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*Corresponding Author:

Umashankar Lakshmanadoss
Unity Health System, Rochester, NY, United States
E-mail: [email protected]

Date of Received: 20-03-2010

Date of Modified: 10-04-2010

Date of Accepted: 15-04-2010

Available Online: 15-05-2010


Treatment with Intravenous Immunoglobulin (IVIg) has been found to be useful in patients with variety of diseases. IVIg infusions can produce allergic reactions. These adverse reactions are thought to be caused by activation of the complement cascade by the aggregation of IgG. To avoid this, a variety of stabiliz-ing agents, including sucrose, are used. Sucrose is metabolized in the intestines by sucrase. If sucrose is given intravenously, this will be reabsorbed in to the proximal convoluted tubule and produce osmotic nephropathy which will present clinically as oliguric acute kidney injury. Patients with preexisting renal insufficiency, diabetes mellitus, elderly (>65 years), volume depletion and sepsis are more prone for these adverse effects and care should be taken not to use the IVIg with sucrose as a stabi-lizer in this population. If no other options are available, reductions in dose, concen-tration, and/or rate of administration of IVIg are warranted to reduce the incidence of renal failure. Pharmacist should be aware of the clinical scenario of the patient and choose the IVIg with appropriate stabilizer.


Intravenous Immunoglobulin, Sucrose, Acute kidney injury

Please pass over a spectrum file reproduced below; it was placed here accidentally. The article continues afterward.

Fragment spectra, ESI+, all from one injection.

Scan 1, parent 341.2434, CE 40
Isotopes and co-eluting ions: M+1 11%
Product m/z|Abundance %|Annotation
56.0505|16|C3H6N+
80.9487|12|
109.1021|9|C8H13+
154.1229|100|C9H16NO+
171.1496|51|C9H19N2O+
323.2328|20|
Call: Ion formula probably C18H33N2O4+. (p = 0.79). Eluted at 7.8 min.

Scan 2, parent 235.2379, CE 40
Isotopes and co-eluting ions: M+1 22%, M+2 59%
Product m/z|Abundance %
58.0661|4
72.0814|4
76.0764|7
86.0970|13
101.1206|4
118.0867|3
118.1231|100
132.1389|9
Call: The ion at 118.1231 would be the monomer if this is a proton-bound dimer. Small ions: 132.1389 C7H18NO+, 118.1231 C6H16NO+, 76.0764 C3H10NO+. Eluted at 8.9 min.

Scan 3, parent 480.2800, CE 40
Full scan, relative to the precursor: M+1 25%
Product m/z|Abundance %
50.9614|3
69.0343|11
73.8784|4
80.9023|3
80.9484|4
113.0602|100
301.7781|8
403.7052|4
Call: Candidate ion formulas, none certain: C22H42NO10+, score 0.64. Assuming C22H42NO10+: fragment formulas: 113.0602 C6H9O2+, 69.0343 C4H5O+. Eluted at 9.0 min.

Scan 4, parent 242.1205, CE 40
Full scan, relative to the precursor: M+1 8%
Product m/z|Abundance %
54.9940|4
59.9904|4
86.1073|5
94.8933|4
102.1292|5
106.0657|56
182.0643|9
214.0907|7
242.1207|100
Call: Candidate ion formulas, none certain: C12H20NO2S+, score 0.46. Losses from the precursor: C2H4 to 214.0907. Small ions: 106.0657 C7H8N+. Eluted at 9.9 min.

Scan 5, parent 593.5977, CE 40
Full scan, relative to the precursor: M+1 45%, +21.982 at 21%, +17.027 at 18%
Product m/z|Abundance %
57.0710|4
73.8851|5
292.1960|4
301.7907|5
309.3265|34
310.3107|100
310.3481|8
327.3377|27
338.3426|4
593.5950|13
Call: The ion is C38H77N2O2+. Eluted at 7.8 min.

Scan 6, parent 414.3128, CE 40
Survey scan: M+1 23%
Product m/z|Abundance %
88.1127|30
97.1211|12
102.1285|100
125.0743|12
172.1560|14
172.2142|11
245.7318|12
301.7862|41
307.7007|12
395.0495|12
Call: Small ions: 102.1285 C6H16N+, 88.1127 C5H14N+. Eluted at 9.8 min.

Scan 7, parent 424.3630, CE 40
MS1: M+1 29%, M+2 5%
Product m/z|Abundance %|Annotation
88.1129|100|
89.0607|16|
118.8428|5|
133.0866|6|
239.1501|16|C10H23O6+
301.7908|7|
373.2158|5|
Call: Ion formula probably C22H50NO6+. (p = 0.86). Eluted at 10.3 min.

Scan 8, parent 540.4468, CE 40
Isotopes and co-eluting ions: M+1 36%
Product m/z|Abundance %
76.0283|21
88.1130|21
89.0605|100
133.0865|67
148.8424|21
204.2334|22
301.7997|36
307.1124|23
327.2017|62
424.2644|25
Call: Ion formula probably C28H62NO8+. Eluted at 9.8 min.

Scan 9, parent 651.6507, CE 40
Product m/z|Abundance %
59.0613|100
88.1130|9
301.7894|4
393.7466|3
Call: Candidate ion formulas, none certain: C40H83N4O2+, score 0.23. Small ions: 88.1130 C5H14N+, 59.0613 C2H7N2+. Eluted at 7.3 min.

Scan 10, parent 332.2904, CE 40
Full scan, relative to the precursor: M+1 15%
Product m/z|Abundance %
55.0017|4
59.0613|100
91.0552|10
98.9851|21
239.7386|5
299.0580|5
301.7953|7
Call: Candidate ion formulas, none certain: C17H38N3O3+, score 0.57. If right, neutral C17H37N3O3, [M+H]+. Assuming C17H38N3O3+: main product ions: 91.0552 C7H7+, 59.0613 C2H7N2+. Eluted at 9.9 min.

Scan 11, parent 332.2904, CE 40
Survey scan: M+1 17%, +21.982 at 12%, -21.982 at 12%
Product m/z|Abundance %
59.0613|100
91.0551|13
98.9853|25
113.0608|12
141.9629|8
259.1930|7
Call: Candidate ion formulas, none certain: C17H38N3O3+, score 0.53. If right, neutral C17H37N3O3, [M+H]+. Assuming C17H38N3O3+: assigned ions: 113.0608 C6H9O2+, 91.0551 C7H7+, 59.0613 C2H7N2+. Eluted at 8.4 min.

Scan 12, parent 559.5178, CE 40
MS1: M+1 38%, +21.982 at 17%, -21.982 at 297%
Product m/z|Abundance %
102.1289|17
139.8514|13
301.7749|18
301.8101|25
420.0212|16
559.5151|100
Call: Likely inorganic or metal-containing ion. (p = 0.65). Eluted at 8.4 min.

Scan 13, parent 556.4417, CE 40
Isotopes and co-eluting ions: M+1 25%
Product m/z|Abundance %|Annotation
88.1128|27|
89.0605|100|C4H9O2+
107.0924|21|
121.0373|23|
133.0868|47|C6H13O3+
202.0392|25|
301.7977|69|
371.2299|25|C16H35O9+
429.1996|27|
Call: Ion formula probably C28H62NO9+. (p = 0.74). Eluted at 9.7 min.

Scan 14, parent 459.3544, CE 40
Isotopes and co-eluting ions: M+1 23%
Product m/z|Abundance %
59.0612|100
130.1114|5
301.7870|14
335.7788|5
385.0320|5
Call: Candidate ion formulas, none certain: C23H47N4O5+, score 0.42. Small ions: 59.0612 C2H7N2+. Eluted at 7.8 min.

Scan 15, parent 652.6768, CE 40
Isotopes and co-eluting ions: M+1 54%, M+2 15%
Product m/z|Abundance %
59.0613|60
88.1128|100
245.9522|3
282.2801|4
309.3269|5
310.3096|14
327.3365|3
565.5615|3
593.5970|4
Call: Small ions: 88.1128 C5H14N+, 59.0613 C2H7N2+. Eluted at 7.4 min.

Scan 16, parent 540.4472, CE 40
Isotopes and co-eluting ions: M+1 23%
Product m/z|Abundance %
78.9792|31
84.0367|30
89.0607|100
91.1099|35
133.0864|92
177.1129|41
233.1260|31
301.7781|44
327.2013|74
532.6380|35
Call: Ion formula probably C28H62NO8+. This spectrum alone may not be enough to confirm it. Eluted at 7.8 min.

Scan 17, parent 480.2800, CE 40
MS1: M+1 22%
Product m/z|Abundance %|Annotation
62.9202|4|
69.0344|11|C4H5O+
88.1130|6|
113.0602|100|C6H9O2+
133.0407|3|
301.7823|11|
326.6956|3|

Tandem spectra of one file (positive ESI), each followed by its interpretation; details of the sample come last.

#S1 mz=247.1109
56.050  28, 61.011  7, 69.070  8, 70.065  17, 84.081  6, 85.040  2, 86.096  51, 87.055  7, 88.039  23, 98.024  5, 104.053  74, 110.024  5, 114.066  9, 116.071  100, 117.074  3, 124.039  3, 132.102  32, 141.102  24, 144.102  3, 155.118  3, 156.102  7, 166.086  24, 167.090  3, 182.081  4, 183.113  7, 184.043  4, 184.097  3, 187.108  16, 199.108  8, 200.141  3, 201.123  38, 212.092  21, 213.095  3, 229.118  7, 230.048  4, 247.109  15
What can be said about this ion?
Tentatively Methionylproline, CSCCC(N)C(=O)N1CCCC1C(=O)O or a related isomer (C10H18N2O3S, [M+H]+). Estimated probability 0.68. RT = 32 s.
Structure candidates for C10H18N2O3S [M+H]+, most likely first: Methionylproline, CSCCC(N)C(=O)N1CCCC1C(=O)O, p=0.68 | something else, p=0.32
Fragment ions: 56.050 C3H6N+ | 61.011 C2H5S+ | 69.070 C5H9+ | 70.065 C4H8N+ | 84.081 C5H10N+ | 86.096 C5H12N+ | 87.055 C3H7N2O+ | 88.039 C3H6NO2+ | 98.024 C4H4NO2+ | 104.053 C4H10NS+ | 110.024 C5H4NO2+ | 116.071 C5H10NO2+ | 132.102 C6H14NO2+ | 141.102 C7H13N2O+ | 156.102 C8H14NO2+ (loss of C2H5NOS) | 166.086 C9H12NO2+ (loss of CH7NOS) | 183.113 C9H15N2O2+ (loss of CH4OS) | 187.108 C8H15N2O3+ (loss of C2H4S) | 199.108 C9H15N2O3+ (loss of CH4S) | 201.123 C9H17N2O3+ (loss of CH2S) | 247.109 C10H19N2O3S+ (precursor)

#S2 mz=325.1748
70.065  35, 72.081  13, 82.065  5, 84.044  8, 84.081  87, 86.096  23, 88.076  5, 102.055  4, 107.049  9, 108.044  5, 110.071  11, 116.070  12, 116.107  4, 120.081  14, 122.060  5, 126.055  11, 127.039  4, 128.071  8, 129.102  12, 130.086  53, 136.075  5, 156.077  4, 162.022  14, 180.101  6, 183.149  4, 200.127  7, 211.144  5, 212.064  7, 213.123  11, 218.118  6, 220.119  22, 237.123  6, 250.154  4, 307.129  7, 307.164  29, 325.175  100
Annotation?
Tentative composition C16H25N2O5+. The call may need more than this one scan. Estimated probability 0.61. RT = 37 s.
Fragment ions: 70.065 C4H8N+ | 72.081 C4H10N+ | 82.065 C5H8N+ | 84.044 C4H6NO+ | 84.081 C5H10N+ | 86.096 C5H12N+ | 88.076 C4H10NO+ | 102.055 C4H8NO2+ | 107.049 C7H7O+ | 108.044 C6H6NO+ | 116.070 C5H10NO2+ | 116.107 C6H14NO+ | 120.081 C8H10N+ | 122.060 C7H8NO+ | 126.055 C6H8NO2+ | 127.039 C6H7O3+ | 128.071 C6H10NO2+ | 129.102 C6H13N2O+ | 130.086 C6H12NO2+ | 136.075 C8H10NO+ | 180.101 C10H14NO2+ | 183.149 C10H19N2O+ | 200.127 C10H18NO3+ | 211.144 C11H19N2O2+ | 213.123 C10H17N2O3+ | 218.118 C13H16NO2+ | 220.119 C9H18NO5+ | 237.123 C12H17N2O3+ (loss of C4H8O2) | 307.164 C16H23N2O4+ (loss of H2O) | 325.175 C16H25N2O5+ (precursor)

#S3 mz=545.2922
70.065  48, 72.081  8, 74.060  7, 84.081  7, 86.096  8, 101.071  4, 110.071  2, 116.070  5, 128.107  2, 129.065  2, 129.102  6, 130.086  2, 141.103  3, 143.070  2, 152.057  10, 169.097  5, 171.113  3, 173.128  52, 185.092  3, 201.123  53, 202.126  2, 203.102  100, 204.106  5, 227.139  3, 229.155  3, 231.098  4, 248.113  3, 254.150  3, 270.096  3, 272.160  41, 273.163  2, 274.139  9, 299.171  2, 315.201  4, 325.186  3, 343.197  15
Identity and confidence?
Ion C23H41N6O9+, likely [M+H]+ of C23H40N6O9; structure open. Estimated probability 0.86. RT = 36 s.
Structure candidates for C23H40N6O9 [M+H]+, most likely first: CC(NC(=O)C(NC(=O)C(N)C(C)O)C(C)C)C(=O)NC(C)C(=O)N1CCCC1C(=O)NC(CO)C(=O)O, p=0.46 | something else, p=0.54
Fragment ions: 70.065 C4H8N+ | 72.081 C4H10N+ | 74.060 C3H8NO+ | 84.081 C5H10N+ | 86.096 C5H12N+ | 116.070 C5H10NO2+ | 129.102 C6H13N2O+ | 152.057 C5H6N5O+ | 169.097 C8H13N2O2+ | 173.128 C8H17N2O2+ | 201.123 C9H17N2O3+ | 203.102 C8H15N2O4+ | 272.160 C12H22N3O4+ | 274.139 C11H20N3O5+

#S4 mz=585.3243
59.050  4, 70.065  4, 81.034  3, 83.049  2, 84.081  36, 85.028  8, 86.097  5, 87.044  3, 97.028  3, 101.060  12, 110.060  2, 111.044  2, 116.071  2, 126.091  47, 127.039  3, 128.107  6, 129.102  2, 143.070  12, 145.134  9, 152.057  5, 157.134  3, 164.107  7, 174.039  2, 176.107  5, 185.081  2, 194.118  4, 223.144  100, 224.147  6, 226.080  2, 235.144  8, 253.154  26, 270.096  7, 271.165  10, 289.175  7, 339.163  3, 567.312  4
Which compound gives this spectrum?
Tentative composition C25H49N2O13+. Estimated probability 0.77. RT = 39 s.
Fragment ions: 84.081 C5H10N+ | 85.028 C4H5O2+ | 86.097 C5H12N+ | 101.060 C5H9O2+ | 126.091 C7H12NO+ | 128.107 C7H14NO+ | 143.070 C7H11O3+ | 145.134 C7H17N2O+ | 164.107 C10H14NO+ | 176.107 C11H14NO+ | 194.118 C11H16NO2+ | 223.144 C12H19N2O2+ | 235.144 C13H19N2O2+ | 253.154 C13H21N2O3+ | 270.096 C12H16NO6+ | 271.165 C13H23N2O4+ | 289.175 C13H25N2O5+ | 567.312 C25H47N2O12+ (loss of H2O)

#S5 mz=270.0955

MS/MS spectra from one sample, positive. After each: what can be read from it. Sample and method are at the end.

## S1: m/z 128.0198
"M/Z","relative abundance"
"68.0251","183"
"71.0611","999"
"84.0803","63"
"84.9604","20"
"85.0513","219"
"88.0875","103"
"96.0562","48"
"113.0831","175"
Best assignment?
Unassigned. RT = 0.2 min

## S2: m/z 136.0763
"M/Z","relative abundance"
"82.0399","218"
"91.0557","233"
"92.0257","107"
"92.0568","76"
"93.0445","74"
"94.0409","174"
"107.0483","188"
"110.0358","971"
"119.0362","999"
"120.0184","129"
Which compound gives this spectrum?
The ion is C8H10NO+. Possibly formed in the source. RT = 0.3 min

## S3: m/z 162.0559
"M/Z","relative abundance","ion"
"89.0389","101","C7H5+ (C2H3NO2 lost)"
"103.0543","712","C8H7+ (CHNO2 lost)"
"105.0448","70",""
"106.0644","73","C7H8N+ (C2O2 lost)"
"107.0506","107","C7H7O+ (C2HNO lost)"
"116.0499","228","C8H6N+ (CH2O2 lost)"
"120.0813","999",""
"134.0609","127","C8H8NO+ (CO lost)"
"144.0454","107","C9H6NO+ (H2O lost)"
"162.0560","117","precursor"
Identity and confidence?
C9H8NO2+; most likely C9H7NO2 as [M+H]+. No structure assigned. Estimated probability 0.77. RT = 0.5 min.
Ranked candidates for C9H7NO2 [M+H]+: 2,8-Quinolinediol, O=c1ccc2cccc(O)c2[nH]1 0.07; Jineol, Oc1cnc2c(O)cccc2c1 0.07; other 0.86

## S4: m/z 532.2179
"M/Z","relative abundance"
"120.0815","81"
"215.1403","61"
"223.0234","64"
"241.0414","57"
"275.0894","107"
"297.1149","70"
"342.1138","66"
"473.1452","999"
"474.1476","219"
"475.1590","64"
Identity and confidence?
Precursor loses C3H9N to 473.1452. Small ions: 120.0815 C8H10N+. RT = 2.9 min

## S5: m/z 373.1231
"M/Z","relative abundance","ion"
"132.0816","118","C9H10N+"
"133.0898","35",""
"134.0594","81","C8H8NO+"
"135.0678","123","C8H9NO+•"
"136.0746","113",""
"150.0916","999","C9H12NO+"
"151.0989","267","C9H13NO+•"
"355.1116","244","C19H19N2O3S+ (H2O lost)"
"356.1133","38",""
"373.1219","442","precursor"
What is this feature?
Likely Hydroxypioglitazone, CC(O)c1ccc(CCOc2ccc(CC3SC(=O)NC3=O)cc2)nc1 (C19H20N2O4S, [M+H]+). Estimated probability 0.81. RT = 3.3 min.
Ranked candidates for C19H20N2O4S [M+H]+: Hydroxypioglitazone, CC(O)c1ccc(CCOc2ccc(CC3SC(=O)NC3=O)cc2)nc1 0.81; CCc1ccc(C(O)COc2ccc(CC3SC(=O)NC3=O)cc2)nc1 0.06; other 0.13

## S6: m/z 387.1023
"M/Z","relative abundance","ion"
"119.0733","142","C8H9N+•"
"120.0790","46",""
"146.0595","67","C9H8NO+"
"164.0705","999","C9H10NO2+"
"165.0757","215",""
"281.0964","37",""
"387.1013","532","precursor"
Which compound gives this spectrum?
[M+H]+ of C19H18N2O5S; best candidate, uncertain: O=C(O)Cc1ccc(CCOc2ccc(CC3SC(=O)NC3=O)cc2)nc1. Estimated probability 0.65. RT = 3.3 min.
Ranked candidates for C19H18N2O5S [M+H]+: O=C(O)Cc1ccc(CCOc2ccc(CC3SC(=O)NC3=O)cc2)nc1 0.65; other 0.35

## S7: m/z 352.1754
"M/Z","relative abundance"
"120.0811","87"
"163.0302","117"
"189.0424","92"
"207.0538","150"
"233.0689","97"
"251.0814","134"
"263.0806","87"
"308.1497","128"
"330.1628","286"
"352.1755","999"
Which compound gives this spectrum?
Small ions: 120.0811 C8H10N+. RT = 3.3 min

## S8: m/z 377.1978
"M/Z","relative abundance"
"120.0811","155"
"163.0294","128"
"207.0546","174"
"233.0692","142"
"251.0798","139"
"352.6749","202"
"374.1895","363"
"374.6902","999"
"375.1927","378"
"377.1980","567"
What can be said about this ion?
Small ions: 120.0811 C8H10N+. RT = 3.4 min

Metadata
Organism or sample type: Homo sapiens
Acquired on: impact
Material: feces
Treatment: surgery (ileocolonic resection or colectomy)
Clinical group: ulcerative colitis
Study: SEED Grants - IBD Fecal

Treatment with Intravenous Immunoglobulin (IVIg) has been demonstrated to be useful in patients with variety of diseases and Food Drug and Administration has approved the use of IVIg in primary immune deficiencies, immune thrombocytopenic purpura, kawasaki syndrome, chronic B cell lymphocytic leukemia, CMV infection in transplantation patients and also in pediatric HIV infection. Recently the indications for IVIg have broadened and they are also used in immune mediated disorders like myasthenia gravis, Guillain- Barre syndrome and demyelinating neuropathies. Some IVIg contains sucrose as a stabilizer, which can produce a rare form of nephropathy called Sucrose Nephropathy, which has to be identified and managed quickly. Here we are presenting an interesting case of Sucrose nephropathy.

Case Presentation

A 62 year old woman with a history for hypertension, diabetes, and stable congestive Heart Failure was hospitalized with petechiae, diagnosed as Acute Idiopathic Thrombocytopenic Purpura. At the time of admission her labs are noted for thrombocytopenia and her renal functions were stable with Blood Urea Nitrogen (BUN) of 24 and Serum Creatinine of 0.8 mgs%. Her urine output is 1800 ml/24 hrs and she was not on any nephrotoxic medications. She was treated with Steroids (Prednisone 60mg/day); during this period her glycemic status was controlled with Insulin. At the end of one week, her platelet counts remained low. Thus one more week of trial with prednisone was continued as she was stable clinically without any bleeding, except for the petechiae in extremities. Despite two weeks of steroid therapy her platelet count was not improving and hence it was decided to start IV Immunoglobulin. She was commenced with IVIg (SandoglobulinR) in a dosage of 0.4g/kg/day for a total of 5 consecutive days. Her platelet count improved significantly following the initial 3 doses. However, on day 4, her BUN and Creatinine were raised from the base line. Hence IVIg was stopped. She became oliguric in fifth day. Her BUN and Creatinine kept on rising (see table 1) and she was oliguric for next 3 days. Slowly her BUN and Creatinine improved and were back to normal, after 6th day of stopping the IVIg. She did not need any renal replacement therapy during this period. She recovered from the illness without any significant morbidity